Digest The Way of The Warrior with these Powerful Samurai Quotes from the greatest Samurai ever, Miyamoto Musashi.
Who was Miyamoto Musashi?
Miyamoto Musashi, original name Miyamoto Masana, artistic name Niten, (born 1584, Mimasaka or Harima, Japan—died June 13, 1645, Higo), famous Japanese soldier-artist of the early Edo (Tokugawa) period (1603–1867).
Musashi began his career as a fighter early in life when, at age 13, he killed a man in single combat. In 1600 he was on the losing side of the Battle of Sekigahara (which paved the way for establishing the Tokugawa shogunate), becoming one of the rōnin (masterless samurai). In time he set out on a personal quest to develop perfect sword technique. He invented the nitō ichi-ryū, the style of fencing with two swords, and is often referred to today as kensai (‘‘sword saint’’). Musashi claimed to have fought in more than 60 individual sword fights, many of which were to the death and all of which he won. (brittanica.com)
What is Bushido?
The Bushido code of conduct, closely tied to Samurai culture, played an important role in the expansion of Asian art, Japanese values, and many important traditions like tea ceremonies and the art of samurai sword-making. An unwritten code of chivalrous behavior, Bushido later became the basis for the teaching of ethics in Japan, with principles that still remain relevant today. Below, our editors explore the history of the Bushido, or Samurai code, along with modern interpretations of how the code can be applied to everyday life.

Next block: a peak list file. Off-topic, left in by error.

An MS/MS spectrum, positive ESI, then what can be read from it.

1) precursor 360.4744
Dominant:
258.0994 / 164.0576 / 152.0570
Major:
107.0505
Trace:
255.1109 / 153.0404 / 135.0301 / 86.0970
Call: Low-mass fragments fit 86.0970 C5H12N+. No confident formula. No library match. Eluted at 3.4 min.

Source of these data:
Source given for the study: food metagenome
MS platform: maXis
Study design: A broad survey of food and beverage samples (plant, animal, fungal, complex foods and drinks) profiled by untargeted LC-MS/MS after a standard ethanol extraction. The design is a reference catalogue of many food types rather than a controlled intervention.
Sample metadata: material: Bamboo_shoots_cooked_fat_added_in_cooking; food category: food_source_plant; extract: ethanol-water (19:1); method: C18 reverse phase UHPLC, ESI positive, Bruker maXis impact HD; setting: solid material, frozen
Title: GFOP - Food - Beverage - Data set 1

Bushido is a code of conduct that emerged in Japan from the Samurai, or Japanese warriors, who spread their ideals throughout society. They drew inspiration from Confucianism, which is a relatively conservative philosophy and system of beliefs that places a great deal of importance on loyalty and duty. The Bushido code contains eight key principles or virtues that warriors were expected to uphold.
The Eight Principles
- Justice: Justice is a core value of the Samurai. Incorporating the Bushido principle of justice into your life requires reflecting on what is fair and upholding the value of upstanding moral character.
- Courage: Courage, like justice, entails deciphering what is right and wrong. Courage requires the strength not only to perceive but also to act.
- Compassion: Compassion is the ability to manifest love and sympathy through patience. It also requires attempting to see the world from the perspective of another. This is an especially important trait for those in a leadership role.
- Respect: Respect means that you acknowledge your regard for the experiences and feelings of others. In order to collaborate with another person, politeness must be employed.
- Integrity: In order to practice many of the other principles listed, one has to maintain integrity. This mean living honestly and sincerely.
- Honor: Samurai were warriors who upheld a sense of self worth and lived by the highest code of conduct. In order to abide by the principle of honor, you must acknowledge your moral responsibilities.
- Loyalty: First, stay true to yourself. When fealty is given to another, this must not be abandoned even under difficult circumstances.
- Self-control: Self-control in the Bushido code means adhering to this code under all circumstances, when with others and when alone. Not every iteration of the Bushido code includes self-control, but the book Bushido: The Soul of Japan written by Inazo Nitobe highlights its importance.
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